This story was updated at 11:59 p.m. EST.
HOUSTON —NASA will call up a backup landing strip for the space shuttle Atlantis nextweek to give the U.S. military more leeway to shoot down an ailing spy satellite,mission managers said Friday.
The spaceagency will activate a backup runway at California?s Edwards Air Force Base onFeb. 20 in addition to the shuttle?s primary landing site at the Kennedy SpaceCenter (KSC) in Cape Canaveral, Fla., to give the U.S. Navy the largest windowpossible in which to launch a missileat the dead satellite, said Sally Davis, lead space station flight director forthe shuttle flight.
?We?regoing to open up Dryden at the Edwards Air Force Base to ensure that we land atthe earliest opportunity, Davis told reporters as she read a NASA statementhere at the Johnson Space Center. ?The reason is to give the military the biggestpossible window and maximum flexibility to ensure the success of the satellite intercept.?
Atlantis iscurrently scheduled to land at the KSC runway at 9:06 a.m. EST (1406 GMT) onWednesday, with a second opportunity available at 10:40 a.m. EST (1540 GMT). Byactivating the backup runway at Edwards, a third landing possibility is nowavailable at 12:12 p.m. EST (1712 GMT).
Pentagonofficials announced Thursday that it plans to fire a StandardMissile 3 from a U.S. Navy Aegis ship in the days following Atlantis? landingto destroy a U.S. reconnaissance satellite before it crashes to Earth.
?Sowe're going to bring the shuttle down before we even consider this option,? U.S. Marine Corps Gen. JamesCartwright, vice chairman of the Joint Chiefs of Staff, said during theThursday announcement. ?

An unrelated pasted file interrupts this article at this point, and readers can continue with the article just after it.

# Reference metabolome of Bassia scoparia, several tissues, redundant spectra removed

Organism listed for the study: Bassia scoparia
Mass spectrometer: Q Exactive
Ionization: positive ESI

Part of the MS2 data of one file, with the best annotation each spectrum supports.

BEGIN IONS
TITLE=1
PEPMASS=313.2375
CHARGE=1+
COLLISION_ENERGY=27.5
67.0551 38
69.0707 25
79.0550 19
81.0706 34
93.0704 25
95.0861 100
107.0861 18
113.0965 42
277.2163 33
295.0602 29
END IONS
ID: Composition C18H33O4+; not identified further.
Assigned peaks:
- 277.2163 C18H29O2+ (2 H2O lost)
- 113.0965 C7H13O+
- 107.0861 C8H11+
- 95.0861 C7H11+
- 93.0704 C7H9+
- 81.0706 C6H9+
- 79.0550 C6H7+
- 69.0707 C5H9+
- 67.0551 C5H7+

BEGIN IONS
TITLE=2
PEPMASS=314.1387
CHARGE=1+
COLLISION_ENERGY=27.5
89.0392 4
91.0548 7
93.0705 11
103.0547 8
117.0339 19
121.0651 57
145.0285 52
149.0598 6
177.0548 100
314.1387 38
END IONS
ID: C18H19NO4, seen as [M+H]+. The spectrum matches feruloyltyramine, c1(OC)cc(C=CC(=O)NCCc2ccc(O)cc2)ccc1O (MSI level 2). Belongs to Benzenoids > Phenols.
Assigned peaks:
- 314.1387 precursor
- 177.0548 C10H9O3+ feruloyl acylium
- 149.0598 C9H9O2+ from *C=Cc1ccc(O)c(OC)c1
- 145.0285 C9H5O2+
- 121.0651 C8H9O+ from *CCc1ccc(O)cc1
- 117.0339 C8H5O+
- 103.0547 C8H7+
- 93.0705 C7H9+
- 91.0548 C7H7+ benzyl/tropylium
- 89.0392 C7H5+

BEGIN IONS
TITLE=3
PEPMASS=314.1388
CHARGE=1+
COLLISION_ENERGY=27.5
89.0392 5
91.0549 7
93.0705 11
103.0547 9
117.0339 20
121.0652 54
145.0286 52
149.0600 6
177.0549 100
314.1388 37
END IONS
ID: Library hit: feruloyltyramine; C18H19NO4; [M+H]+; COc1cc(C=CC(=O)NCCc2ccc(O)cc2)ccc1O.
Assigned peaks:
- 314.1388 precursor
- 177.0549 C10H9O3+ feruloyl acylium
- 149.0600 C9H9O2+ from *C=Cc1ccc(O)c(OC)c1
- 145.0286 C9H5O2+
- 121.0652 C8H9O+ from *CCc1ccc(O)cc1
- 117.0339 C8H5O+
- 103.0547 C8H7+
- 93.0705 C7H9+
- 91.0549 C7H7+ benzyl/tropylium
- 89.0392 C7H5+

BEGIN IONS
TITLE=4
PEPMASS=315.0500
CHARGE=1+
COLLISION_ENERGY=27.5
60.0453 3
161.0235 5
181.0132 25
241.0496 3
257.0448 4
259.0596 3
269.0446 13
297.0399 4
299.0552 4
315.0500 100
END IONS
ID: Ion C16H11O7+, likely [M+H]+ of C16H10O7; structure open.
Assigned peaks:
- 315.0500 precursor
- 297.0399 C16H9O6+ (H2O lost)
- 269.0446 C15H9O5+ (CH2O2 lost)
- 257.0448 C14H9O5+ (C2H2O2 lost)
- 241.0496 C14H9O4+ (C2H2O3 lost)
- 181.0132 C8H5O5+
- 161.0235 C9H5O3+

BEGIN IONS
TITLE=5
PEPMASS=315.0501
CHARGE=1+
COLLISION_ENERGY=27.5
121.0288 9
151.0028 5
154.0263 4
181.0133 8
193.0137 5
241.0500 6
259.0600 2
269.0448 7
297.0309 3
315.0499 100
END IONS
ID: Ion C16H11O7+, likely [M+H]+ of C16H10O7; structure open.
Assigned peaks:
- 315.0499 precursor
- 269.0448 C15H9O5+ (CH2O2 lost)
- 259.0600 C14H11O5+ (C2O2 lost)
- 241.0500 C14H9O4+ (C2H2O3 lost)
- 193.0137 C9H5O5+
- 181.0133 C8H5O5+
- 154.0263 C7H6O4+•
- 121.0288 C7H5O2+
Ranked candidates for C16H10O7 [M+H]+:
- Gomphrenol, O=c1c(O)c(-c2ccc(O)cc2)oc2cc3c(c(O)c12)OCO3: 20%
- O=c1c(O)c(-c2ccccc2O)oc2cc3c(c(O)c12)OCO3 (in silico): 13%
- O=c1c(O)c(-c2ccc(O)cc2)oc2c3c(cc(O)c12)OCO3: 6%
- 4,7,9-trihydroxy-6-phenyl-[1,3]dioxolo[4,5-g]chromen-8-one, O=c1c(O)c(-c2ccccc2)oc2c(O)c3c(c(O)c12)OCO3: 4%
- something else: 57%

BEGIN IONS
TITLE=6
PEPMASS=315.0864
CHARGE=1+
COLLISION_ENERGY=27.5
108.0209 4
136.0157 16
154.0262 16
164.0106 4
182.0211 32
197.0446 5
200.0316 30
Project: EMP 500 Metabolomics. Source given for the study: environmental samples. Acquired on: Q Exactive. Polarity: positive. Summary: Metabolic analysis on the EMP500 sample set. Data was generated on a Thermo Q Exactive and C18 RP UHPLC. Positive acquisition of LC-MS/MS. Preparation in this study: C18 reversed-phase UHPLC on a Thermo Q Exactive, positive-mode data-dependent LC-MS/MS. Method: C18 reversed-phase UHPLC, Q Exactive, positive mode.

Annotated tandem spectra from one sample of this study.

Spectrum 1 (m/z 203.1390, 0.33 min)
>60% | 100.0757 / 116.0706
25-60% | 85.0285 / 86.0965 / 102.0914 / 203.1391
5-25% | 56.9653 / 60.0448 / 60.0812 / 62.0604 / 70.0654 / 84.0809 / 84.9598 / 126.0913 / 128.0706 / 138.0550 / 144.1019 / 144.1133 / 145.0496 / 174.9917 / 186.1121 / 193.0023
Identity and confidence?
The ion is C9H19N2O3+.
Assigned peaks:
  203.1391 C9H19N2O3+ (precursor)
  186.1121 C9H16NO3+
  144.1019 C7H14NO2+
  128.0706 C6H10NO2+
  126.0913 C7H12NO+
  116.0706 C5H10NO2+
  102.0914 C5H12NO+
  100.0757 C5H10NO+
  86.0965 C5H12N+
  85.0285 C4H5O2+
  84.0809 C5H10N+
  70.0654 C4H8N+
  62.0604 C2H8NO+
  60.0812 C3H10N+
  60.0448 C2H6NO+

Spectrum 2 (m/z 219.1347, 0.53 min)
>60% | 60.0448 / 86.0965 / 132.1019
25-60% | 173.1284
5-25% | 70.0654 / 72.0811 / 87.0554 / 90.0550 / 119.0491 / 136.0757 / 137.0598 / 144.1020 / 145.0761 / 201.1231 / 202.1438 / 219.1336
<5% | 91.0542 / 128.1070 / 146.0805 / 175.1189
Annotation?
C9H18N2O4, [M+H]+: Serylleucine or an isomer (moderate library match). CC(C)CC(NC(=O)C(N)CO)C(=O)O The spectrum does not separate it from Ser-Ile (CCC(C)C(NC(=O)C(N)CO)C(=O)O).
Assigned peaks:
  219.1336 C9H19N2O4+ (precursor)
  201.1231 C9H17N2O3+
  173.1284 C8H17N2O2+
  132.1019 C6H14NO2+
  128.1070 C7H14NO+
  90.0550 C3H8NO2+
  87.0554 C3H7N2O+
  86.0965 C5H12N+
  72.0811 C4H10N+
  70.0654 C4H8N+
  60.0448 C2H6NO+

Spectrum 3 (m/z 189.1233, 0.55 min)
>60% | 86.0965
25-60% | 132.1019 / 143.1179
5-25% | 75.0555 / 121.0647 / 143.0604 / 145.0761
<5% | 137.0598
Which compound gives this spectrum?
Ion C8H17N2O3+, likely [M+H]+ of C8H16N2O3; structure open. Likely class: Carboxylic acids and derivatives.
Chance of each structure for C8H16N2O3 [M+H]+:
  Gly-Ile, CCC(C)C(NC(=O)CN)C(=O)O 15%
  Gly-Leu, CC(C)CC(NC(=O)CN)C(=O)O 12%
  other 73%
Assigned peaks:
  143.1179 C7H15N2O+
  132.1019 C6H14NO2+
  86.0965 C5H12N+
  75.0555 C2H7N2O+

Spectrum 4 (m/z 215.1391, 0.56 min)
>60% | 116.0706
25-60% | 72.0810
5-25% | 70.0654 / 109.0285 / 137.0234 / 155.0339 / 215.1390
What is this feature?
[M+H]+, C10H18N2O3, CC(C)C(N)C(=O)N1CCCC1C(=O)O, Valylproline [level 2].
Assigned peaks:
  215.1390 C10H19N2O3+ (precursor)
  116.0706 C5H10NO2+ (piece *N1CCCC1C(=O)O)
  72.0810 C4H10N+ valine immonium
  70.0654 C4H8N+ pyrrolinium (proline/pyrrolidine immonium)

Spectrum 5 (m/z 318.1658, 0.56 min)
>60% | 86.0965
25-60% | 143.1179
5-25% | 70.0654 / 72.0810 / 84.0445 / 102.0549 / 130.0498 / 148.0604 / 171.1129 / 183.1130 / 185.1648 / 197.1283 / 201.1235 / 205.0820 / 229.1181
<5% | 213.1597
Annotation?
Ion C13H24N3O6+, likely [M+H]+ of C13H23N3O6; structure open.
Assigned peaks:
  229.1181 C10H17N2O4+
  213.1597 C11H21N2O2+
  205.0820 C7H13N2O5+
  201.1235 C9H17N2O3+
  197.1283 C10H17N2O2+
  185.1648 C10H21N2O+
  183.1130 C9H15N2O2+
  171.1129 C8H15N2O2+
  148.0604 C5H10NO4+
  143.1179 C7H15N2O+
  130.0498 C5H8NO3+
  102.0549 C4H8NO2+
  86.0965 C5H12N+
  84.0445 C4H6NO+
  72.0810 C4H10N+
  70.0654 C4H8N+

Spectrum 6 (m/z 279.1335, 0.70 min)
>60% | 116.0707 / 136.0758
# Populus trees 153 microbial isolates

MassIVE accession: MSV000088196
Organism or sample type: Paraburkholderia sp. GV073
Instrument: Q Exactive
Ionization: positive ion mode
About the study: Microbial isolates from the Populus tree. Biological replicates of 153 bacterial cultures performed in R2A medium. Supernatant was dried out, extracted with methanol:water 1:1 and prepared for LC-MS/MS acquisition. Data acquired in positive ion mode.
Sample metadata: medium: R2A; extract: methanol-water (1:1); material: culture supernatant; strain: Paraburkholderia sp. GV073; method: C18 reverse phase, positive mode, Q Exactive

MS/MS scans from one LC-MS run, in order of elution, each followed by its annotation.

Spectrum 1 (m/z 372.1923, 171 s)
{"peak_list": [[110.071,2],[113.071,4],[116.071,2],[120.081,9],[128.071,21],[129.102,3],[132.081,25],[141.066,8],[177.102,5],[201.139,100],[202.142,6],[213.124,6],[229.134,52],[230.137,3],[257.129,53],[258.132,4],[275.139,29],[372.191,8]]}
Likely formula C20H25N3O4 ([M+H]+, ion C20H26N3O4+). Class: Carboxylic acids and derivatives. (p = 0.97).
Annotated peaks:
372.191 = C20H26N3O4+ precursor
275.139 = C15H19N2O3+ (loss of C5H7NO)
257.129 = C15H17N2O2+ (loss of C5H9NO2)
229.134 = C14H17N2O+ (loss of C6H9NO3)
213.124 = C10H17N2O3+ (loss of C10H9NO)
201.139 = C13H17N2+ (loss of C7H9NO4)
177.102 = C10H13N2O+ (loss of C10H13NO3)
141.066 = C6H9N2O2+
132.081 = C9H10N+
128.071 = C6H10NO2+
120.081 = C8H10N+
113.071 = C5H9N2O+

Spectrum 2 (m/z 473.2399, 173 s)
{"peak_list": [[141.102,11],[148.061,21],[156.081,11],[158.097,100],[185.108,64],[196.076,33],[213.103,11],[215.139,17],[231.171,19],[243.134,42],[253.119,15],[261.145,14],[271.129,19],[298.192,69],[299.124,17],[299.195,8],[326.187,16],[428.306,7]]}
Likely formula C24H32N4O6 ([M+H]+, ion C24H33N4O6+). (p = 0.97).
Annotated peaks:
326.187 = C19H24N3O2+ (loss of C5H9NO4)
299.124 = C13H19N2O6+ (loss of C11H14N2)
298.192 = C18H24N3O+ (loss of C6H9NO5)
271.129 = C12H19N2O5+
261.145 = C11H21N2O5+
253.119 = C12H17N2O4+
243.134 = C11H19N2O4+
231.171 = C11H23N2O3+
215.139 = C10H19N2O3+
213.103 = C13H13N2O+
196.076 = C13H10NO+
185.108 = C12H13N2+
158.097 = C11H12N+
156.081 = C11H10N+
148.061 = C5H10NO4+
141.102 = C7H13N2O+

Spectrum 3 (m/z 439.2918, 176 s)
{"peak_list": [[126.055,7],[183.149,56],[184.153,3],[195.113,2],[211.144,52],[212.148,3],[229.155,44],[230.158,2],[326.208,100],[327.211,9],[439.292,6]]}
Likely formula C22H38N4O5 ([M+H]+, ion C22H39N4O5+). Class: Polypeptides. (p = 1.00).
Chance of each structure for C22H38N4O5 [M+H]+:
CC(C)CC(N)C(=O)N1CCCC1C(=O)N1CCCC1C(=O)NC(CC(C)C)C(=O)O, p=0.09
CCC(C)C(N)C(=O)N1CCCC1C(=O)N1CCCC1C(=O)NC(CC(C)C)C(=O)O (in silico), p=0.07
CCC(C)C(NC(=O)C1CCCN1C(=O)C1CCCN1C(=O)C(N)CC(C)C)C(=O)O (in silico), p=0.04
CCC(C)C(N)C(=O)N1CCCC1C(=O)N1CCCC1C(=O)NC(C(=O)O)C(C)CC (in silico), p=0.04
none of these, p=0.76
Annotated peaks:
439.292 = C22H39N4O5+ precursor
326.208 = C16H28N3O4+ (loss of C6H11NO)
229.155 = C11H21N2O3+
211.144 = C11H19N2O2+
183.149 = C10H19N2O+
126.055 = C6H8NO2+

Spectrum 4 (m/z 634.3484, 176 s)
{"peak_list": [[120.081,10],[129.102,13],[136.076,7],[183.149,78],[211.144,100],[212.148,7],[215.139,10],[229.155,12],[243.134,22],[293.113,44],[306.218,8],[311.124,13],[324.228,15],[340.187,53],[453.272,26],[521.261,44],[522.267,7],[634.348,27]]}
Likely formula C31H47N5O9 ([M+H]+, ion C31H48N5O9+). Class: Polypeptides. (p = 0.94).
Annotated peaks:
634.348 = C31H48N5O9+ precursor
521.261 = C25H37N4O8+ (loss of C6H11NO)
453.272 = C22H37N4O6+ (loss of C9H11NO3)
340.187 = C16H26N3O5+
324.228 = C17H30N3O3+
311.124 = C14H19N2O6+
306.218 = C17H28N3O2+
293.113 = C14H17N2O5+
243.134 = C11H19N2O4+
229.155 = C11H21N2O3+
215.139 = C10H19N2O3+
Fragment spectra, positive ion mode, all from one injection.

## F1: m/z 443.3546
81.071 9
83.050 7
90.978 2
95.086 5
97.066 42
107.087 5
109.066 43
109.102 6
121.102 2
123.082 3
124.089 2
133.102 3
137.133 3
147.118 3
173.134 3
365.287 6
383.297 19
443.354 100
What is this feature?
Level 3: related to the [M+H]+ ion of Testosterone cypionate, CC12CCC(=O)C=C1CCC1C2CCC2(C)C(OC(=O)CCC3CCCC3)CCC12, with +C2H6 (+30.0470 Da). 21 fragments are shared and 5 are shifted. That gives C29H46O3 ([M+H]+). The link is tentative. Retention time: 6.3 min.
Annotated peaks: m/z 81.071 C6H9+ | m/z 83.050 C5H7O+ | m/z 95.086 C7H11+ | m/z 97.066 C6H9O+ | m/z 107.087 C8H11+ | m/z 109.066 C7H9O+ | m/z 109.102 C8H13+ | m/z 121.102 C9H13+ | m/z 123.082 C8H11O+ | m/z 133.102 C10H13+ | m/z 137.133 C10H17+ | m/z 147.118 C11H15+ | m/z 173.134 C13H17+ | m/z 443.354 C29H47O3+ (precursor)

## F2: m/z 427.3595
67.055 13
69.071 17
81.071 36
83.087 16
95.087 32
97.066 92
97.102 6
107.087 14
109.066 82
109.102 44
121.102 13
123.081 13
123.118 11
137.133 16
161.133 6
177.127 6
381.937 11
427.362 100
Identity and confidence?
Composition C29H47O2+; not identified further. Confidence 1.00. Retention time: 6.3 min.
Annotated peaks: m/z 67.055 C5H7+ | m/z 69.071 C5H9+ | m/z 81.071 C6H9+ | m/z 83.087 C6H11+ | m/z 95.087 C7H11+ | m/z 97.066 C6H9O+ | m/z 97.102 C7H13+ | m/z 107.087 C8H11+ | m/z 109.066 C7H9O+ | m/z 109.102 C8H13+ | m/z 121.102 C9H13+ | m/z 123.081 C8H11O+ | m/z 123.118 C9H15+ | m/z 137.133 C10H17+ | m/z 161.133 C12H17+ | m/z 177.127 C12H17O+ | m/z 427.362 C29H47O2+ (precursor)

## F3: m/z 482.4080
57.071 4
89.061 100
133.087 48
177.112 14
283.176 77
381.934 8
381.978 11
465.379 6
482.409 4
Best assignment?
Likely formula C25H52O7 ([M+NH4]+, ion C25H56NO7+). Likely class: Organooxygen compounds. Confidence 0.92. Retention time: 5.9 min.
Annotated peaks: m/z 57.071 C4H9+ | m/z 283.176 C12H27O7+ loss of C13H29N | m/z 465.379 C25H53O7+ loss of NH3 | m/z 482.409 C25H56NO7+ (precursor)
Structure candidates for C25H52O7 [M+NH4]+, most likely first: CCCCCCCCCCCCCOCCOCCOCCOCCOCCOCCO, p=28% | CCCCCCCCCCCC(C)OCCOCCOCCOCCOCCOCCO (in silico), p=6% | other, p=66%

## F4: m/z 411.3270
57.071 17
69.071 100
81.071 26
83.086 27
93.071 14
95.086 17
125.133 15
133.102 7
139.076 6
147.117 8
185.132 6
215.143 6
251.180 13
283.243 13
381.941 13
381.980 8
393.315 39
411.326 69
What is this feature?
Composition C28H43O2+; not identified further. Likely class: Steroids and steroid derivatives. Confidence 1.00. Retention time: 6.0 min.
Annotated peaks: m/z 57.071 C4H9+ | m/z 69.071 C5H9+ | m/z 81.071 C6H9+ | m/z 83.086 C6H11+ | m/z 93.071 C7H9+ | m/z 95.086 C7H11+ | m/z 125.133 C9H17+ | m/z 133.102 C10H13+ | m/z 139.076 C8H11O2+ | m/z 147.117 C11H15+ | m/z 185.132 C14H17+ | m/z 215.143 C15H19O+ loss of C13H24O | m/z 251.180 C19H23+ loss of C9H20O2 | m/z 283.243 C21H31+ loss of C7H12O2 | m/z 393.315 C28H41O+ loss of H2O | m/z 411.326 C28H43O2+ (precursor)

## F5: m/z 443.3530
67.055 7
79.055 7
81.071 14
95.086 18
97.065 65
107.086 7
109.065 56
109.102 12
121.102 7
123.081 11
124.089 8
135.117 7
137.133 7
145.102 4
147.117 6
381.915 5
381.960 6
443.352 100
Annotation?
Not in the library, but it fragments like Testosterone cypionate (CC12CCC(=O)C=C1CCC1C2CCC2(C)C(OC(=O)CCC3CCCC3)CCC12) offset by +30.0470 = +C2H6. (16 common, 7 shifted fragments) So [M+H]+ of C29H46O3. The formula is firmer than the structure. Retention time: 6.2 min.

The classifiedNational Reconnaissance Office satellite weighs 5,015 pounds (2,275 kilograms)and is about the size of a bus. It launched in December 2006, but suffered amajor malfunction and is rapidly falling toward Earth. Eager skywatchers can observethe satellite in orbit as it flies overhead.
If left onits own, at least 50 percent of the satellite?s mass would survive reentry —including a tank full of toxic hydrazine fuel — prompting concerns that debriscould endanger the public should it fall on a populated area, Cartwright said.
The windowin which to destroy the satellite just before it reenters the Earth?s atmosphere — andstill limit the risk of secondary debris endangering unmanned spacecraft, theInternational Space Station (ISS) and the public on the ground — closes justdays after Atlantis? planned Feb. 20 landing.
NASA traditionallyonly targets the Shuttle Landing Facility runway at its KSC for the first landingday of a shuttle mission because it cuts at least a week and $1.7 million fromthe spacecraft?s turnaround costs for subsequent flights.
Backup landing strips are available at Edwards and, less desireably, White Sands SpaceHarbor in White Sands, N.M.?The New Mexico landing strip is less equipped toreceive a landing shuttle and ferry it back to NASA?s KSC launch site than theagency?s Dryden Flight Research Center at Edwards.
NASA chiefMichael Griffin said Thursday that the effort to shoot down the defunct spy satellitewill not endanger Atlantis or the international, three-astronaut crew servingaboard the space station. Top space station officials reiterated that pointtoday.
?We?veanalyzed it and it has negligible impact or additional risk to the spacestation,? said Kirk Shireman, NASA?s deputy space station program manager.
Shiremansaid that there are no current plans to have the space station crew, which iscommanded by Americanastronaut Peggy Whitson, attempt to observe or photograph the satellite?sdestruction from orbit. ?
?We?re notconcerned at all about any risk to the space station an dat this time have noplans for any operations in conjunction,? Shireman said.
Commandedby veteran shuttle astronaut Stephen Frick, Atlantis? seven-astronaut crew isin the midst of a 13-day mission to deliver the European Space Agency?sColumbus lab and a new crewmember to the ISS.
The shuttleastronauts launched aboard Atlantis on Feb. 7. ?